(Bloomberg) -- Adobe Inc. unveiled a cloud-based system to help clients build websites, bringing one of its last legacy products to the cloud almost a decade after shifting to internet-based software.
The new content management system already is being used by some customers, the San Jose, California-based company said Monday in a statement. The software maker announced the service at the National Retail Federation conference in New York.
Adobe is the largest vendor for enterprise customers in a $3.8 billion market for software that builds websites and manages digital assets, according to data from research firm IDC. The company said it’s the first to provide a purely cloud-computing based solution to large business clients. The software maker currently manages 15 billion web page visits per day and more than 50 million digital assets, including images and videos, across its customer base. Wix.com Ltd. and closely held Squarespace are among the competitors in the field.
Companies are increasingly attempting to differentiate themselves with personalized customer experiences, led by websites and marketing materials. Adobe’s “Experience Manager” is also being used to power in-store, interactive screens that retailers have begun using to teach shoppers more about their products.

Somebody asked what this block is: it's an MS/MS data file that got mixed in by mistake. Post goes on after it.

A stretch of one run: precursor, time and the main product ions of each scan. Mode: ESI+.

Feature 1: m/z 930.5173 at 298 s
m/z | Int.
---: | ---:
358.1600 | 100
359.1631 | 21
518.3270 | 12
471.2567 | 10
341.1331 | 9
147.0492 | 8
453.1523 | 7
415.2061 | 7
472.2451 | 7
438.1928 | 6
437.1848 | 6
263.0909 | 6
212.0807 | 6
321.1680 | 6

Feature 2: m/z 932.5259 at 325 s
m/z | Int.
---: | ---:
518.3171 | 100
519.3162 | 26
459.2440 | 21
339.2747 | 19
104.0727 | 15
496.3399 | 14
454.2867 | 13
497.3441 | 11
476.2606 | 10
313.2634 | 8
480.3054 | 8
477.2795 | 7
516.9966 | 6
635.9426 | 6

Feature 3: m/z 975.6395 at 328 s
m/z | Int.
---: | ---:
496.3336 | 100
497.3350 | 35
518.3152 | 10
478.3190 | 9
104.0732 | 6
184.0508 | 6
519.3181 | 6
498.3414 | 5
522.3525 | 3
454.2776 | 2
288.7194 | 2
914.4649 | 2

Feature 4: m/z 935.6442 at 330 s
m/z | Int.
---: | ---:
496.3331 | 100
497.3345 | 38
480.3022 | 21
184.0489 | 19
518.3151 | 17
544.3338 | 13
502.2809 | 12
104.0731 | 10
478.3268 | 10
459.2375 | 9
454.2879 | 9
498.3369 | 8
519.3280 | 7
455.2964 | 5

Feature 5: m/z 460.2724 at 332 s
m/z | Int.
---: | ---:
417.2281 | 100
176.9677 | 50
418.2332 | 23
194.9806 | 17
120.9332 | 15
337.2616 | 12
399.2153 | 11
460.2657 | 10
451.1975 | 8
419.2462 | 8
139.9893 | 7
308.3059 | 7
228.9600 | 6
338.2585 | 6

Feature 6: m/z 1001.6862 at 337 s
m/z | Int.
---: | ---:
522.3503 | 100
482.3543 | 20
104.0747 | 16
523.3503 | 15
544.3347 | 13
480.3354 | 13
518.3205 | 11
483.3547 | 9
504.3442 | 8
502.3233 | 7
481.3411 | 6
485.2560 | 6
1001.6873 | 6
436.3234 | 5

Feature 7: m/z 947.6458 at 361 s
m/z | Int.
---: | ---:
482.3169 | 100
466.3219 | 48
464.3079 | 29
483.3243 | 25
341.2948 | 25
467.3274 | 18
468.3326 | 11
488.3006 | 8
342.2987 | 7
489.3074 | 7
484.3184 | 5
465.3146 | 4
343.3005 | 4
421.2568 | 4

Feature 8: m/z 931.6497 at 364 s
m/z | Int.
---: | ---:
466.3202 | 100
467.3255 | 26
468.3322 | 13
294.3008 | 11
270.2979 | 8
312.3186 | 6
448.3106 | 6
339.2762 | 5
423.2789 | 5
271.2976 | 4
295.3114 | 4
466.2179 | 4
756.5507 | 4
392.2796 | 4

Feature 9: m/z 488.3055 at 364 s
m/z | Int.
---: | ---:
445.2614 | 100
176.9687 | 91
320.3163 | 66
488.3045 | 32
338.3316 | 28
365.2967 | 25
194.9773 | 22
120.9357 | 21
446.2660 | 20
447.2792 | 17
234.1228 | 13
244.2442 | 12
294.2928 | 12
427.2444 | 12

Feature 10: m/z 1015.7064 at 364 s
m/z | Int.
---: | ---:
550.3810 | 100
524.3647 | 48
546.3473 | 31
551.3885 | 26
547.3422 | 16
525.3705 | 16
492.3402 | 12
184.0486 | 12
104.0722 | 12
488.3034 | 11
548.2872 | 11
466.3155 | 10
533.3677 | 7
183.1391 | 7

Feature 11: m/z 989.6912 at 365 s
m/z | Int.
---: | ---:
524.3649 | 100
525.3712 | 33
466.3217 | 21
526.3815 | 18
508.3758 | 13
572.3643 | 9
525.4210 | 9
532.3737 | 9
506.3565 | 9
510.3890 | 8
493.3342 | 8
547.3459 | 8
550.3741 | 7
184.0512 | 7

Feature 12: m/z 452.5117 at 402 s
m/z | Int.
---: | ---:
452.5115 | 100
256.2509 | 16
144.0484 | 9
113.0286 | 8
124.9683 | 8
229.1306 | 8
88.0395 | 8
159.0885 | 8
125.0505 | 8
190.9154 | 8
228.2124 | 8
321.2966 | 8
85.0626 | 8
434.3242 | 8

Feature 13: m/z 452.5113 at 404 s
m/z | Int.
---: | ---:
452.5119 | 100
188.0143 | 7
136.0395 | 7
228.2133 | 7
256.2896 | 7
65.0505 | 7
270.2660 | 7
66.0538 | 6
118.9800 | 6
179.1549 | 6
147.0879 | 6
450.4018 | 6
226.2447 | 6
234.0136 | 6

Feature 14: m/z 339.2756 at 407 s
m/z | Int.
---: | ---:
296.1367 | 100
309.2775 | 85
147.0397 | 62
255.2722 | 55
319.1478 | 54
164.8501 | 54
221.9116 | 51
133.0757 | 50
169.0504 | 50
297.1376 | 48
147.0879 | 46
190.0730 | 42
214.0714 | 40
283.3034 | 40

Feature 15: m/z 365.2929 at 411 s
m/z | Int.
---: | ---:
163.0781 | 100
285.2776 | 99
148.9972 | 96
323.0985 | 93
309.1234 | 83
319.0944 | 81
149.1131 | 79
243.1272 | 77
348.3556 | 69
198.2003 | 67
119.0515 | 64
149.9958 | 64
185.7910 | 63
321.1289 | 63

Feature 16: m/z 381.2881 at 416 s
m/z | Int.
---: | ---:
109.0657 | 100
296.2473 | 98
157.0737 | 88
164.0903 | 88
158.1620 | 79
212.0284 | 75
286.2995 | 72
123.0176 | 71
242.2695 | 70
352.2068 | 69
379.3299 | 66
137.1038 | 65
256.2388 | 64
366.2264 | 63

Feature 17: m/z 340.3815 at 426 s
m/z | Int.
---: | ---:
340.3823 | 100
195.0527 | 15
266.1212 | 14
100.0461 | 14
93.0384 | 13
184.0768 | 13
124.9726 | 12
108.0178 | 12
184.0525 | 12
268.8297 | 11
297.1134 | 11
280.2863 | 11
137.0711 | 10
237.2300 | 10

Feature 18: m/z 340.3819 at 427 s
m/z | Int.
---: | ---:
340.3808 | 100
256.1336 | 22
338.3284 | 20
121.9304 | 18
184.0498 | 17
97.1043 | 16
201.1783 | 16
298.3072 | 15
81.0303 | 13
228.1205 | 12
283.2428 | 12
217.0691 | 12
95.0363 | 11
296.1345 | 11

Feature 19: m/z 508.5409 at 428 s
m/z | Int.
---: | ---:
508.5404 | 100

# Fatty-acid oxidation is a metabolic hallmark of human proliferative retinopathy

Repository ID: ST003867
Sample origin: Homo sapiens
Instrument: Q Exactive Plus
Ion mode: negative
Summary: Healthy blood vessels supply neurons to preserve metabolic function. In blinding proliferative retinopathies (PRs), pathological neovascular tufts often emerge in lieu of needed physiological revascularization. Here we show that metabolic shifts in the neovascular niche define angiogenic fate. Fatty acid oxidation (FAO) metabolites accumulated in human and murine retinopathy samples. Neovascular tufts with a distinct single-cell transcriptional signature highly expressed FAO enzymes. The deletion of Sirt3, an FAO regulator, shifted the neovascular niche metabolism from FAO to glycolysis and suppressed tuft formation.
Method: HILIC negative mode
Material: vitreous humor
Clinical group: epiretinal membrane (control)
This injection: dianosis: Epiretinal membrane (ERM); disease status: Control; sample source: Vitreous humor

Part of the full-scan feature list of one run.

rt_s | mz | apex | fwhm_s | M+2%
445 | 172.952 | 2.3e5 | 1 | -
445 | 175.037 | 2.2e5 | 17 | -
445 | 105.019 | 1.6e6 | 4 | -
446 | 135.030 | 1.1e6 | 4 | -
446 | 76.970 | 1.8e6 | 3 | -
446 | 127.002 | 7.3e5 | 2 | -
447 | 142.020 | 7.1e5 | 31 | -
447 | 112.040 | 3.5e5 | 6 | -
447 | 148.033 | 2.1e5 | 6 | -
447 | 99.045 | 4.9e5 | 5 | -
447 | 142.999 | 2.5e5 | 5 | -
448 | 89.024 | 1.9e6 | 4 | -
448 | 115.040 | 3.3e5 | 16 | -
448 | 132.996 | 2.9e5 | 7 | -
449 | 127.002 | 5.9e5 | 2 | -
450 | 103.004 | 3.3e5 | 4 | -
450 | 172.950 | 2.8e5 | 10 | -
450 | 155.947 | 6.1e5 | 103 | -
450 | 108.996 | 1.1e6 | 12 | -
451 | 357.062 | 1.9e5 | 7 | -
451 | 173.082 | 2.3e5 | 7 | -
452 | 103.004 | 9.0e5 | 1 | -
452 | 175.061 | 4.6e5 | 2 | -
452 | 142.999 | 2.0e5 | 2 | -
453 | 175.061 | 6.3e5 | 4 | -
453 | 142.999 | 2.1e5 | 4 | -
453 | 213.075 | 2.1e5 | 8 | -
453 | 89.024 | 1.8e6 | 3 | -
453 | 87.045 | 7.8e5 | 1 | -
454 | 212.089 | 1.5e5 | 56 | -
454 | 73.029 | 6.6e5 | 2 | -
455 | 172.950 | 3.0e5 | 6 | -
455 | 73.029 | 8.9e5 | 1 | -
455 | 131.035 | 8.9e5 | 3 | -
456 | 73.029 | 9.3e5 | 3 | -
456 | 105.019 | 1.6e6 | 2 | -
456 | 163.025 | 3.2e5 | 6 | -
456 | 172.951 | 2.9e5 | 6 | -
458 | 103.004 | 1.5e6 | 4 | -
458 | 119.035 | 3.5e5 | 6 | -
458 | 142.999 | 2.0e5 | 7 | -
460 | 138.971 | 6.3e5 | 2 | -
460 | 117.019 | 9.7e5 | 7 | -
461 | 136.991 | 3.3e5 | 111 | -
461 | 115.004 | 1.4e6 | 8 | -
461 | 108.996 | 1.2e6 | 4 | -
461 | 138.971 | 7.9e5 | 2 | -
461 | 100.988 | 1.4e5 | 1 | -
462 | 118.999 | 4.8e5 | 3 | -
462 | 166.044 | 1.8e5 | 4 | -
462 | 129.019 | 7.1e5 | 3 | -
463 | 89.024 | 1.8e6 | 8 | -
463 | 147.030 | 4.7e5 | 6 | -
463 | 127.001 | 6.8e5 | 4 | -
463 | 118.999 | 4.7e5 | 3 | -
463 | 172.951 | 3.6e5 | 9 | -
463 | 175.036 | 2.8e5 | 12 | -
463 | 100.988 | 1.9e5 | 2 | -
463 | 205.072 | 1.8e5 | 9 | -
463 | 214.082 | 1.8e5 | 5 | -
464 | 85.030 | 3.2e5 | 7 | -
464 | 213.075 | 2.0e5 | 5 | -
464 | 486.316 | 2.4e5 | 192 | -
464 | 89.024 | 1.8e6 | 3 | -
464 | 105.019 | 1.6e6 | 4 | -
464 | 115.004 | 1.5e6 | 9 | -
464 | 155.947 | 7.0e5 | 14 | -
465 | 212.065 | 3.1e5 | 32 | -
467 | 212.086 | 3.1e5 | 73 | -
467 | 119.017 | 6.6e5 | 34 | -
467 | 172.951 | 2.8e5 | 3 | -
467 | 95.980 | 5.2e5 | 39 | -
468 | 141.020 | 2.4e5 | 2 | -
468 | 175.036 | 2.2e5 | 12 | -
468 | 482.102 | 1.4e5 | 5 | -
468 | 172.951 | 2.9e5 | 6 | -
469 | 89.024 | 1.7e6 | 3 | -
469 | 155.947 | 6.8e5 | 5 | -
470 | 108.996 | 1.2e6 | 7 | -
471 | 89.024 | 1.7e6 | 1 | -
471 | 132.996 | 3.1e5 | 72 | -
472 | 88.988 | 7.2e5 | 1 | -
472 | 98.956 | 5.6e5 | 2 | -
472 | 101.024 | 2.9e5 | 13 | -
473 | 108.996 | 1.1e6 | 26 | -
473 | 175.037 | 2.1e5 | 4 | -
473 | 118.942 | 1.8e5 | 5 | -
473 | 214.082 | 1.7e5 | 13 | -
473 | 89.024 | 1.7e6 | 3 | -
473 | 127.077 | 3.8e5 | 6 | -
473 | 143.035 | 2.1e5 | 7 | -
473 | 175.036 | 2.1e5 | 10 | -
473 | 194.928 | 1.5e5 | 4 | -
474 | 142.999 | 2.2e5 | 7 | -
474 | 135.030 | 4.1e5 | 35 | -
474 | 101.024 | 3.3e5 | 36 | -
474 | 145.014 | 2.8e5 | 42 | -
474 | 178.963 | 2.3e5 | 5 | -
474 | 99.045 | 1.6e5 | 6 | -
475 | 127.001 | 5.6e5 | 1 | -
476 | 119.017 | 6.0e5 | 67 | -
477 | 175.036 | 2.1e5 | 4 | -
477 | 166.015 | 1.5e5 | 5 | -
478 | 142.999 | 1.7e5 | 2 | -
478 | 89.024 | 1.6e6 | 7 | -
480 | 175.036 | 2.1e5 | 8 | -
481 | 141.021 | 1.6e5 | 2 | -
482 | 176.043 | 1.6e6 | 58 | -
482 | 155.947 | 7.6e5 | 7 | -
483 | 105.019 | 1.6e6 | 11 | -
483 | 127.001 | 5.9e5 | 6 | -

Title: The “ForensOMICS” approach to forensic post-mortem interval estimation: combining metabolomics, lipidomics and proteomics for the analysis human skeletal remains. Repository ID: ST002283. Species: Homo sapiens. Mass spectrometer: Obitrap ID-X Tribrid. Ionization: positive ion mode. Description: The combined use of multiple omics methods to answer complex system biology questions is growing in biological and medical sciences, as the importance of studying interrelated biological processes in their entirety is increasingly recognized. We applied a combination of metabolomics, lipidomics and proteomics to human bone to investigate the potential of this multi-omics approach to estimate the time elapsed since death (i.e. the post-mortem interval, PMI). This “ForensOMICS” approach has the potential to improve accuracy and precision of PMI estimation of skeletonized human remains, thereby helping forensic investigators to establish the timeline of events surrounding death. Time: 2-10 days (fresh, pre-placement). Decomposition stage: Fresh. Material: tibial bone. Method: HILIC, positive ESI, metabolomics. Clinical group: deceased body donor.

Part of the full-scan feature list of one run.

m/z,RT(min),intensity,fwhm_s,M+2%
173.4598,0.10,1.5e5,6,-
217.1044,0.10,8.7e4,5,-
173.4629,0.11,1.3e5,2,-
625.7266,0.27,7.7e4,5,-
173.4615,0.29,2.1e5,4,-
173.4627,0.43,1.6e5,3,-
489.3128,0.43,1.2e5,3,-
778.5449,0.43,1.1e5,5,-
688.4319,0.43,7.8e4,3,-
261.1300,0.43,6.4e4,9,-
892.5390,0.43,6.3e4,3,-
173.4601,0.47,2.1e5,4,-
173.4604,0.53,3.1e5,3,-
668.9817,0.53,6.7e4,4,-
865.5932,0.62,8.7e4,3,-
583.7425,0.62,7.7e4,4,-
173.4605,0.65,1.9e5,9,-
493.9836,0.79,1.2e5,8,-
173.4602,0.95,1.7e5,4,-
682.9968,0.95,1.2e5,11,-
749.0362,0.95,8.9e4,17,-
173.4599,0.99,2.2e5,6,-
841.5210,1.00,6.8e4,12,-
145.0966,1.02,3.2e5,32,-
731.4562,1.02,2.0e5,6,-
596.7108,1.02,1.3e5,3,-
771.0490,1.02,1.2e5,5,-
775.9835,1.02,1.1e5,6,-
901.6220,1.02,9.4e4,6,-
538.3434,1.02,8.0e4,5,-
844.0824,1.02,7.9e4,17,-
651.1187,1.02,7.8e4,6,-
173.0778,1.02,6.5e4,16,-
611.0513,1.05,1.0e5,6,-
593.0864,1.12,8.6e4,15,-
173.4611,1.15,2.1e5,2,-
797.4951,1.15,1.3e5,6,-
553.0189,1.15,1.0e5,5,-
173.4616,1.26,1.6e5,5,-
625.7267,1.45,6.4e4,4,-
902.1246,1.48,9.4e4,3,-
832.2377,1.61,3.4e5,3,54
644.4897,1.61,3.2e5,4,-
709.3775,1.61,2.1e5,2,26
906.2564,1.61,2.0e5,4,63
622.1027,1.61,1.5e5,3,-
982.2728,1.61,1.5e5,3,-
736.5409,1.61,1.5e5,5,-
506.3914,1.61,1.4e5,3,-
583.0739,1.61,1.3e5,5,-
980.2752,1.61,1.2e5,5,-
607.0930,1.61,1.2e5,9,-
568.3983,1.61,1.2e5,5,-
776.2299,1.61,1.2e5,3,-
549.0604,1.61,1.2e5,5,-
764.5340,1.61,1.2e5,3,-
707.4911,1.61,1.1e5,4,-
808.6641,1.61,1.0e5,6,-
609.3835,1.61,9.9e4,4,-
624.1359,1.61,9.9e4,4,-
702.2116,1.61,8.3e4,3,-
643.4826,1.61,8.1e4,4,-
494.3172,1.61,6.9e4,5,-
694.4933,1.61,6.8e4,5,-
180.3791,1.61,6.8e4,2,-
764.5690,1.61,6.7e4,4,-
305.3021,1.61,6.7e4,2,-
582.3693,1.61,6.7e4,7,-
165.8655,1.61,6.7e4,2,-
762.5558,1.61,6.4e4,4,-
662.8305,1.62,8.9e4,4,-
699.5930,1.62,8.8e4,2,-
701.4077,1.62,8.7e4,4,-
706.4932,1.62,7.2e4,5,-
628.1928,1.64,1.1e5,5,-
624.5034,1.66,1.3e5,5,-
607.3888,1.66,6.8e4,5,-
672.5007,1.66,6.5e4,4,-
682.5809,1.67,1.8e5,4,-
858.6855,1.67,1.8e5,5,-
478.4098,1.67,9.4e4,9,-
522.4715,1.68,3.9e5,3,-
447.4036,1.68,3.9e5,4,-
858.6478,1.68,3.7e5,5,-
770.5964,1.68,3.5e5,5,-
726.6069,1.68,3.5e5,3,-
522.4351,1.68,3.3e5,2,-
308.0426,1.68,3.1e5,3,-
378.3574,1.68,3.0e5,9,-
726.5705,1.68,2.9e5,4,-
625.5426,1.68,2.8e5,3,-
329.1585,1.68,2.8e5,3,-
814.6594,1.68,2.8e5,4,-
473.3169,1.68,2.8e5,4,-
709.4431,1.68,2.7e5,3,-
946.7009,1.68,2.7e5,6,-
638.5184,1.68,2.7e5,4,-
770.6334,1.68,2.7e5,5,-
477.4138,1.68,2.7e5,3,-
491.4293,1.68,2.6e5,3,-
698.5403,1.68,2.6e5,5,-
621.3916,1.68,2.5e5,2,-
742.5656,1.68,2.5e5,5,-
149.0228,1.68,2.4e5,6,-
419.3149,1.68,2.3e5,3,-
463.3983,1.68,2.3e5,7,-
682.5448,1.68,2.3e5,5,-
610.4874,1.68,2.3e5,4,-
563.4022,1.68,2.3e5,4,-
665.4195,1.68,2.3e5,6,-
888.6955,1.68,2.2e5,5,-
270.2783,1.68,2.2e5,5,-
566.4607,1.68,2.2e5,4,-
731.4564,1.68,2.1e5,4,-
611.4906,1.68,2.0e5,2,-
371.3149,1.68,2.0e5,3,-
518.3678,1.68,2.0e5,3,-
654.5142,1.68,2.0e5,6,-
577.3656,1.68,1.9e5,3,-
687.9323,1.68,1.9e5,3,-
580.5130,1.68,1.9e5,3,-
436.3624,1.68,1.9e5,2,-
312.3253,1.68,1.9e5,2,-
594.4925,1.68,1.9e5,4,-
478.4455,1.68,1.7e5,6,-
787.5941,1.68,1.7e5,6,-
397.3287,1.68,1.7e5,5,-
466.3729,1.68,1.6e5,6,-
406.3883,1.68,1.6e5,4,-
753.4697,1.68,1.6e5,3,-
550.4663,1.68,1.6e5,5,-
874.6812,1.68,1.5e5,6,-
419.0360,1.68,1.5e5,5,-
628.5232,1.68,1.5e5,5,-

Adobe has spent almost four decades quietly dominating small patches of the technology industry. While it is synonymous for its creative and design software, led by Photoshop, the company has continually invested in new products to maintain leading positions in areas such as marketing, advertising, and customer experience software. The product expansion fueled a 24% revenue increase last year. Wall Street responded favorably, with Adobe’s stock climbing 46% in 2019.
Chief Executive Officer Shantanu Narayen moved much of Adobe’s product suite to the internet in 2011, leading to years of growing revenue and setting an example followed by other software makers, including Microsoft Corp. For years, clients who used content management systems weren’t ready to change their way of doing things, Loni Stark, a senior director of strategy and product marketing at Adobe, said in an interview. But added pressure on brands to modernize with sophisticated websites and applications have changed their calculations.
Experience Manager’s transition to the cloud “means companies can deliver content faster and be always current on the latest capabilities we’re delivering out there,” Stark said.
Apparel company Under Armour Inc. and mapping company Esri Inc. have begun using the new service, and extolled the quicker uploading times and ease of use.
“There are no servers to manage,” Bill Phillips, an applications manager at Esri, said in an interview. “Our developers can focus on developing our website and helping get our marketing message out there quicker.”
Adobe Experience Manager was previously available as a hosted service, with the software maker managing the infrastructure for clients. But it relied on old-school software that required lengthy download periods for patches and updates, rather than the continuous updates available with internet-based software.
“I think of this as a new beginning, a new decade,” Stark said.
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